20201102_180419.jpg


The code of the PMS was also modified to pull the auxiliary pin when the battery reached red level, allowing me to trigger the virtual boy's on-screen low battery indicator when the PMS reads a low voltage. No picture caus its just a PMS.


I also designed a PCB that will let me mount the Virtual Boy ports to the case without using any glue.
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Test print. Everything fits nicely and snaps shut with 3d printed snap fits on the edges. The goal is to have this build be completely glue free.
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The servo emulator is a tiny25 that tricks the console into thinking the servo motor is present, because without it, the console wont boot. I tried programming the hex on a SMD version for about a week, but could NOT get it to work for some reason. The chip+board was too thick to fit, so I had to wire it up by hand. Even broke a leg and had to carve into the body to solder to the inside of the leg. But it works, and its stable. Good enough
20201029_021154.jpg


Now comes the fun part. The 60 pin cart slot needed to be rewired by hand.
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AND she boots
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In the mean time, more test prints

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Lookin snazzy.
Got my roommate and resident ape with a knife Bassline25 to resin cast me some forbidden jolly rancher buttons. All I had to do was offer him free exposure and shoot him with a nerf bazooka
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These were just my test prints. I wanted my final print to use multi-material 3d printing to be more virtual-boy like. Heres my final mockup of the design:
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My friend TheMitch22 AKA Mitch 3D is a 3d printing wizard with multi material printing. Heres his first test print he gave me:
9MZ5T2f.jpg

Now doesn't that look nice! But hes been refining it and made it look even better. With this print, I did some wet sanding to see how it behaves. Little to no color shmearing, and the seams disappear with sanding. This was just 100 grit wet sanding. With some ascending grit and clearcoat, the white color should be gonezo.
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Here's with a little water applied to show how what it should look like.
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Anyway, yea thats an update. Working as fast as I can. Hope to have it done and the video posted by the end of the year. Thanks for your patience :D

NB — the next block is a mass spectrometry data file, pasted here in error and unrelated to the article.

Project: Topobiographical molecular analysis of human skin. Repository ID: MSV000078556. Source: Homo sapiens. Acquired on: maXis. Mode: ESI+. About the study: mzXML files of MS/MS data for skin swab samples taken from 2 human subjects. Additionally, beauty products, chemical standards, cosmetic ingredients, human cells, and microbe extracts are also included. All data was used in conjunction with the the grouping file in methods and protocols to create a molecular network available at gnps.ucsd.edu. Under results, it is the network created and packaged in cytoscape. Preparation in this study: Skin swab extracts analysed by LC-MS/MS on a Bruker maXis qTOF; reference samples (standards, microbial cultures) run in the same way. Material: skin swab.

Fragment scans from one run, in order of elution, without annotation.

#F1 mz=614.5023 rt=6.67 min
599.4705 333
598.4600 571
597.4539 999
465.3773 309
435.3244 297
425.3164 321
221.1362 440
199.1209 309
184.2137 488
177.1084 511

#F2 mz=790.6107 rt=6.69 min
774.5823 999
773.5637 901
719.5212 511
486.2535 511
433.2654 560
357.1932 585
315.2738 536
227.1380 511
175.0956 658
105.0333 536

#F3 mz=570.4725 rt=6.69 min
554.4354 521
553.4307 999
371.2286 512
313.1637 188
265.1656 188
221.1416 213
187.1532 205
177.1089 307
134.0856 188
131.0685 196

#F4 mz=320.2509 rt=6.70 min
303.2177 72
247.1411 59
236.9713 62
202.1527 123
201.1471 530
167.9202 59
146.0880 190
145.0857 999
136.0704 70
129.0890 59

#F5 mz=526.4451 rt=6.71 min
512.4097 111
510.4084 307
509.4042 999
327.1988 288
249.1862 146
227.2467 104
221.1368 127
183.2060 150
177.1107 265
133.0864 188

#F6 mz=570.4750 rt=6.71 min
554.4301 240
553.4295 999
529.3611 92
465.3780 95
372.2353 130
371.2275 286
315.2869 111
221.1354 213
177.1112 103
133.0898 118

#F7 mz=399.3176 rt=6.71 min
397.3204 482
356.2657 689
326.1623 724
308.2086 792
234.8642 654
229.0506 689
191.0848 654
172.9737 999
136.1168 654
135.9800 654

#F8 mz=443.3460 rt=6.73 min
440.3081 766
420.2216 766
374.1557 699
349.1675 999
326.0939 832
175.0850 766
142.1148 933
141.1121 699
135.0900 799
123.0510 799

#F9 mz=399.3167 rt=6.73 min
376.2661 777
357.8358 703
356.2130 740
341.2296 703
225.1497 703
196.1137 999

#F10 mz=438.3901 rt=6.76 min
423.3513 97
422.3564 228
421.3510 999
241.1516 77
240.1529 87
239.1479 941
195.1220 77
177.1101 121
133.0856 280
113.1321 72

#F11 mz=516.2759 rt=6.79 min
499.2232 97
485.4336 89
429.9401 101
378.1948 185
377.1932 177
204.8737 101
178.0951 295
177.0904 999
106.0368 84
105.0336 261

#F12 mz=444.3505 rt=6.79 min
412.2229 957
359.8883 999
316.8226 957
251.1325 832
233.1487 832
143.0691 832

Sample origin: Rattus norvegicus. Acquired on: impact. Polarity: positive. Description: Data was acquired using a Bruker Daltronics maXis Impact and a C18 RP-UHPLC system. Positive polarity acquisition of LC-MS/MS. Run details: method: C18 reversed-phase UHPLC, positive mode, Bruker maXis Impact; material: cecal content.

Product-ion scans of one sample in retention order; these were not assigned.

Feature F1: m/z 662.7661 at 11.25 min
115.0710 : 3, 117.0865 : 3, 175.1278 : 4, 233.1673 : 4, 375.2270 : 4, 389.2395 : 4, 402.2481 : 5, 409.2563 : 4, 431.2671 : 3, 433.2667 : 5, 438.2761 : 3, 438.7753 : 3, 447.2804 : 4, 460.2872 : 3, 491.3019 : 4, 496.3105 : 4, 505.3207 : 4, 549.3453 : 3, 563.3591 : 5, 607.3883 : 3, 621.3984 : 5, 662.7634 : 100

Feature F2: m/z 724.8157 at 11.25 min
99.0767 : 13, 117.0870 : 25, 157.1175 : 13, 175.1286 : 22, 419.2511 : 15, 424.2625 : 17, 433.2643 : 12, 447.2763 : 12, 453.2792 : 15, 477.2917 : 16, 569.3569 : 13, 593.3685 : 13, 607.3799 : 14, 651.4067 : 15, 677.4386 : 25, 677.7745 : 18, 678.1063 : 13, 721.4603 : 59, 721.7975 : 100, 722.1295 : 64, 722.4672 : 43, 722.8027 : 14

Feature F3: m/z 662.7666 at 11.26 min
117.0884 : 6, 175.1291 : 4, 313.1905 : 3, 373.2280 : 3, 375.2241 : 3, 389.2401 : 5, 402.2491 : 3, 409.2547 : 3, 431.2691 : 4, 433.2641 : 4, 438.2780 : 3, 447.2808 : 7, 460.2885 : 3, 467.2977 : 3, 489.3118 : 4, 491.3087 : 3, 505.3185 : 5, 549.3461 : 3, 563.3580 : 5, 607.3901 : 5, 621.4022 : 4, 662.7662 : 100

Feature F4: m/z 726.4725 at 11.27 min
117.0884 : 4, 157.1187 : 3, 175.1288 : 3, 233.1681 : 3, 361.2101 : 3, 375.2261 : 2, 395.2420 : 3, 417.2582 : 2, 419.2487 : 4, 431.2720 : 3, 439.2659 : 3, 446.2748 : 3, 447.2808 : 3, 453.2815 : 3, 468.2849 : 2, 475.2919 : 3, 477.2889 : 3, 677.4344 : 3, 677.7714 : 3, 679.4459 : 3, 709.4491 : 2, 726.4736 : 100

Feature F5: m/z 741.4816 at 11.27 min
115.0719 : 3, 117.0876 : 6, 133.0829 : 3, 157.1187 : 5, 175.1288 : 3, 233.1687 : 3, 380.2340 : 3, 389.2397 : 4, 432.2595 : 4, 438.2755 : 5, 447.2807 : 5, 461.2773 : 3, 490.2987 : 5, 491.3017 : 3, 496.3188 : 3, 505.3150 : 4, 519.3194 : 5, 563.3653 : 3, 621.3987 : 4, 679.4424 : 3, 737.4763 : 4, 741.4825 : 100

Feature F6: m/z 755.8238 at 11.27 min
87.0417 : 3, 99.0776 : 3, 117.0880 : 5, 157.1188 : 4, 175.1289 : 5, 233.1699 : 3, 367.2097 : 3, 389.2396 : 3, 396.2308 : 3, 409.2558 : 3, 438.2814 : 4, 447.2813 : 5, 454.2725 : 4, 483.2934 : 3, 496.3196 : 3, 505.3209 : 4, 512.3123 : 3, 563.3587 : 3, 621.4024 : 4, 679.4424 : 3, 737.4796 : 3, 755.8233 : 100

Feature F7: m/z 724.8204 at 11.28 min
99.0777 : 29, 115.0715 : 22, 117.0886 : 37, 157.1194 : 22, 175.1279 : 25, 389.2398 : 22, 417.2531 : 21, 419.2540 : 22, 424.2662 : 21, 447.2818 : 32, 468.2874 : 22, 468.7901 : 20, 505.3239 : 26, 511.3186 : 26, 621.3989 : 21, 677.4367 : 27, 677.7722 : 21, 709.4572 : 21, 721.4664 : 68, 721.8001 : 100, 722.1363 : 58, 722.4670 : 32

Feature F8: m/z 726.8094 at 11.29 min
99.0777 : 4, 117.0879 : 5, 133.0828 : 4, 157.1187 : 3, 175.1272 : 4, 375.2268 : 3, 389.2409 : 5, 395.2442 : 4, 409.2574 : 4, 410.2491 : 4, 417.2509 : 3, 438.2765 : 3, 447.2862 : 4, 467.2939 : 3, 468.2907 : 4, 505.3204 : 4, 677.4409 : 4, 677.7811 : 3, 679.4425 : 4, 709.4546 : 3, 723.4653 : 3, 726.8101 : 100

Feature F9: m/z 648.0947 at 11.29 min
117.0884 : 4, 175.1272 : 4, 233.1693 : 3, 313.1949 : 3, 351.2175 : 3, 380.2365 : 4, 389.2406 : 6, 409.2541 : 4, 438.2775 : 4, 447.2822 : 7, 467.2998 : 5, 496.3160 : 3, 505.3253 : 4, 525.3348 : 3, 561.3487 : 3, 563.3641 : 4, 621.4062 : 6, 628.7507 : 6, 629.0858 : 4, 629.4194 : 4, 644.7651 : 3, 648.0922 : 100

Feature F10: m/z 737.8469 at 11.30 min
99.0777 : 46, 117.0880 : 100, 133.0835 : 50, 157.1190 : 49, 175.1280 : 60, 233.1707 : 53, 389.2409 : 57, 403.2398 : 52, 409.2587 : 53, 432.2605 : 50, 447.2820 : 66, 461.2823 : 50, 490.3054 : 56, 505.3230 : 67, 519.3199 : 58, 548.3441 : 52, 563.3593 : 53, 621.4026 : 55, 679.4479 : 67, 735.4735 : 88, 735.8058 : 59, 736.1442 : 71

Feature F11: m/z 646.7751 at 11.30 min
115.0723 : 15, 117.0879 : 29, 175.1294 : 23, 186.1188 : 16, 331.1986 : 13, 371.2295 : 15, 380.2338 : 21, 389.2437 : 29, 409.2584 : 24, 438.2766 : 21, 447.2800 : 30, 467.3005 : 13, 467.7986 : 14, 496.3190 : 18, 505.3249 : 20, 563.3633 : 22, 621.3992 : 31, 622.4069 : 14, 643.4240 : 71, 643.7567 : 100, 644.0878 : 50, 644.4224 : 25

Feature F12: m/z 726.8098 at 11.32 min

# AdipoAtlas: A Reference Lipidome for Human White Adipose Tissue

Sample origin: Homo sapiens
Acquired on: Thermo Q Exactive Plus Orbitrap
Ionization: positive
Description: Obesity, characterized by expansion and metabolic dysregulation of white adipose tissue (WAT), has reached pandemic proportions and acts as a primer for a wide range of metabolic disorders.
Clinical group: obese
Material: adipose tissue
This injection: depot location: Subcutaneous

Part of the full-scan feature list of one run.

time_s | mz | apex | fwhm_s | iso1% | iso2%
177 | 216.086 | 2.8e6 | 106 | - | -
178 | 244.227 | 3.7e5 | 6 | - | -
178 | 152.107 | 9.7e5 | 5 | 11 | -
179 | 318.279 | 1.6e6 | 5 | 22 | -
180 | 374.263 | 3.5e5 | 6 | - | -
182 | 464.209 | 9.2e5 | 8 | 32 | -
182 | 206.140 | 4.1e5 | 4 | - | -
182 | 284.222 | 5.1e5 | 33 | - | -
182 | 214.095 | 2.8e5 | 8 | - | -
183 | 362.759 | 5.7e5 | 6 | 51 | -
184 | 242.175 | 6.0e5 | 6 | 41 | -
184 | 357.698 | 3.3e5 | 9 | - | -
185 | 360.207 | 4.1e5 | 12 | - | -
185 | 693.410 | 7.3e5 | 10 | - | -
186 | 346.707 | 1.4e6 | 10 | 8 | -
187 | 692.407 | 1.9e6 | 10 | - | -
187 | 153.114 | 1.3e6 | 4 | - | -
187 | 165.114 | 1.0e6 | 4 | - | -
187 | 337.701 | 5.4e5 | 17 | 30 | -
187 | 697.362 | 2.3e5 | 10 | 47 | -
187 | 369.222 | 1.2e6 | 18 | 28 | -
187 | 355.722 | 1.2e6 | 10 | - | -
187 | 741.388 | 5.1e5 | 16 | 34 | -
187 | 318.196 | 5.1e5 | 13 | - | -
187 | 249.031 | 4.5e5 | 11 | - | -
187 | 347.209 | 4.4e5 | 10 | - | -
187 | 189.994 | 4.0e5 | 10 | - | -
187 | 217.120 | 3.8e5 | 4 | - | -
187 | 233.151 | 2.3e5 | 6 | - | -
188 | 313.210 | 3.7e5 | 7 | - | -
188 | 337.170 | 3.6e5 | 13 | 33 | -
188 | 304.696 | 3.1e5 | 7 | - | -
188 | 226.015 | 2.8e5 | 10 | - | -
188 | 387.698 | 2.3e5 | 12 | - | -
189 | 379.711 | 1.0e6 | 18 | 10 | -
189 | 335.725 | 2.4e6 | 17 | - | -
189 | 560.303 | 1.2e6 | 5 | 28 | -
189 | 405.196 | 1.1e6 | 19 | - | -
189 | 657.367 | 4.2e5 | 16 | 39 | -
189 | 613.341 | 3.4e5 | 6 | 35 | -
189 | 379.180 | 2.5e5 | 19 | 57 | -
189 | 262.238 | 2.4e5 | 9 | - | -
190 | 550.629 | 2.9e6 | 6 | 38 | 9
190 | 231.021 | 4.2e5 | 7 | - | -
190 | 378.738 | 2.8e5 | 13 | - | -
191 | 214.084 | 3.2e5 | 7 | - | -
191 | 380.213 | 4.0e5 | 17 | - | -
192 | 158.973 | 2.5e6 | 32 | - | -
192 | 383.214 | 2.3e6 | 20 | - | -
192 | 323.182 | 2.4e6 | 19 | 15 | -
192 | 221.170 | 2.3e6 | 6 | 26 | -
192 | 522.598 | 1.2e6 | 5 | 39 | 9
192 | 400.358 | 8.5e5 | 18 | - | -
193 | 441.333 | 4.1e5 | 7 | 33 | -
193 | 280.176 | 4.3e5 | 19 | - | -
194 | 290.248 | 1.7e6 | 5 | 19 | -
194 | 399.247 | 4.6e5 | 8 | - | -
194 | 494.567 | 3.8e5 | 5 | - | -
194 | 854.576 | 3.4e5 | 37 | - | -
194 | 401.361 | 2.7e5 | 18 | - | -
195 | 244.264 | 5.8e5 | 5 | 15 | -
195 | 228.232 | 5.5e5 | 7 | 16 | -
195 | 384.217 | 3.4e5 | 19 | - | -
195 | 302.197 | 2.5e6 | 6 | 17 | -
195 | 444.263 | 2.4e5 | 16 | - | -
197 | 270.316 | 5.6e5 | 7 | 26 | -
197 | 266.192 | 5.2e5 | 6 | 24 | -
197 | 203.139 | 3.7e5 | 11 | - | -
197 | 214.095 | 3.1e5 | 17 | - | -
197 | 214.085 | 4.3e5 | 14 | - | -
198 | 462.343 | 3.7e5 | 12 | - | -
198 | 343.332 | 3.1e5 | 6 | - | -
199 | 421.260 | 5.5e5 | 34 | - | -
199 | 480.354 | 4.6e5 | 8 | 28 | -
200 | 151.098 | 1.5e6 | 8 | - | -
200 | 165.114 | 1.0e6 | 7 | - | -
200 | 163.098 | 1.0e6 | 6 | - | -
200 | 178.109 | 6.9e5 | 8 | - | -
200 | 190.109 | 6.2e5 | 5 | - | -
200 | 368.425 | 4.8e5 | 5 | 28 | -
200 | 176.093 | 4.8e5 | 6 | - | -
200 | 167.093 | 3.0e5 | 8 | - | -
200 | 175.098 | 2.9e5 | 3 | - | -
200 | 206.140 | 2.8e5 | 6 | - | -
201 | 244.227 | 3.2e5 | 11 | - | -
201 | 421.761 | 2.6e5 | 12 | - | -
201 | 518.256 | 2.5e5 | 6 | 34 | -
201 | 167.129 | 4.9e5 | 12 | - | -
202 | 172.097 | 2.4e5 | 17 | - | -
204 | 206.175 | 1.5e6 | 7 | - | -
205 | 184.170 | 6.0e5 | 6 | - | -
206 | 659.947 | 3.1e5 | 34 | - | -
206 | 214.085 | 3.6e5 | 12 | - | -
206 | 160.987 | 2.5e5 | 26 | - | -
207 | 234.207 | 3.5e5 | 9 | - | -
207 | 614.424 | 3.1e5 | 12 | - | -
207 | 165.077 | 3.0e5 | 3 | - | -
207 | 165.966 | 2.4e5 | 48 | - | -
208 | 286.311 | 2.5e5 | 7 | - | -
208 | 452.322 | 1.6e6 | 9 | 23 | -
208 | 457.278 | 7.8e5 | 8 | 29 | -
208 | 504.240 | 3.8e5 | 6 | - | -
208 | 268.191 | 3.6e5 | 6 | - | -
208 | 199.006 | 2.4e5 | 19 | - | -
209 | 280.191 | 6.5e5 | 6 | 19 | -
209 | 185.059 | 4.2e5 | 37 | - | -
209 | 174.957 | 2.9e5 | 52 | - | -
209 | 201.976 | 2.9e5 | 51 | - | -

A_s6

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thank god gman suggested magnet wire for the cartridge slot connections, those look like a nightmare to wire
 

Shank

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thank god gman suggested magnet wire for the cartridge slot connections, those look like a nightmare to wire
For sure. At first I was paranoid about magnet wire not delivering enough current... then I remembered the whole system load is less than 1.5 watts, at 5v, and the cart slot has 60 pins. Fortunately, Gman is always there to solve my problems.
 

Stitches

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Got my roommate and resident ape with a knife Bassline25 to resin cast me some forbidden jolly rancher buttons. All I had to do was offer him free exposure and shoot him with a nerf bazooka
When the free exposure hits
shank shot.PNG
 

Shank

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Final PCBs, assembled and programmed. I went with red, because... well... Duh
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Shank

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Case was wet sanded with 100, 220, 500, 1000 grit sandpaper. Wetsanding in the shower is a big brain strategy.

Sanding prints allows you to smooth out the lines, but leaves the case pale, white, and faded. A coating of clear coat restores it's original, vivid colors. I used matte clearcoat, still drying in photos.

Text is black primer. Vinyl decal served as a template. Cut/weeded a negative, sprayed, then removed the template.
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aaaa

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If this performs even a fraction as well as the quality of this concept then it will have been time and money well spent. Looking forward to future updates!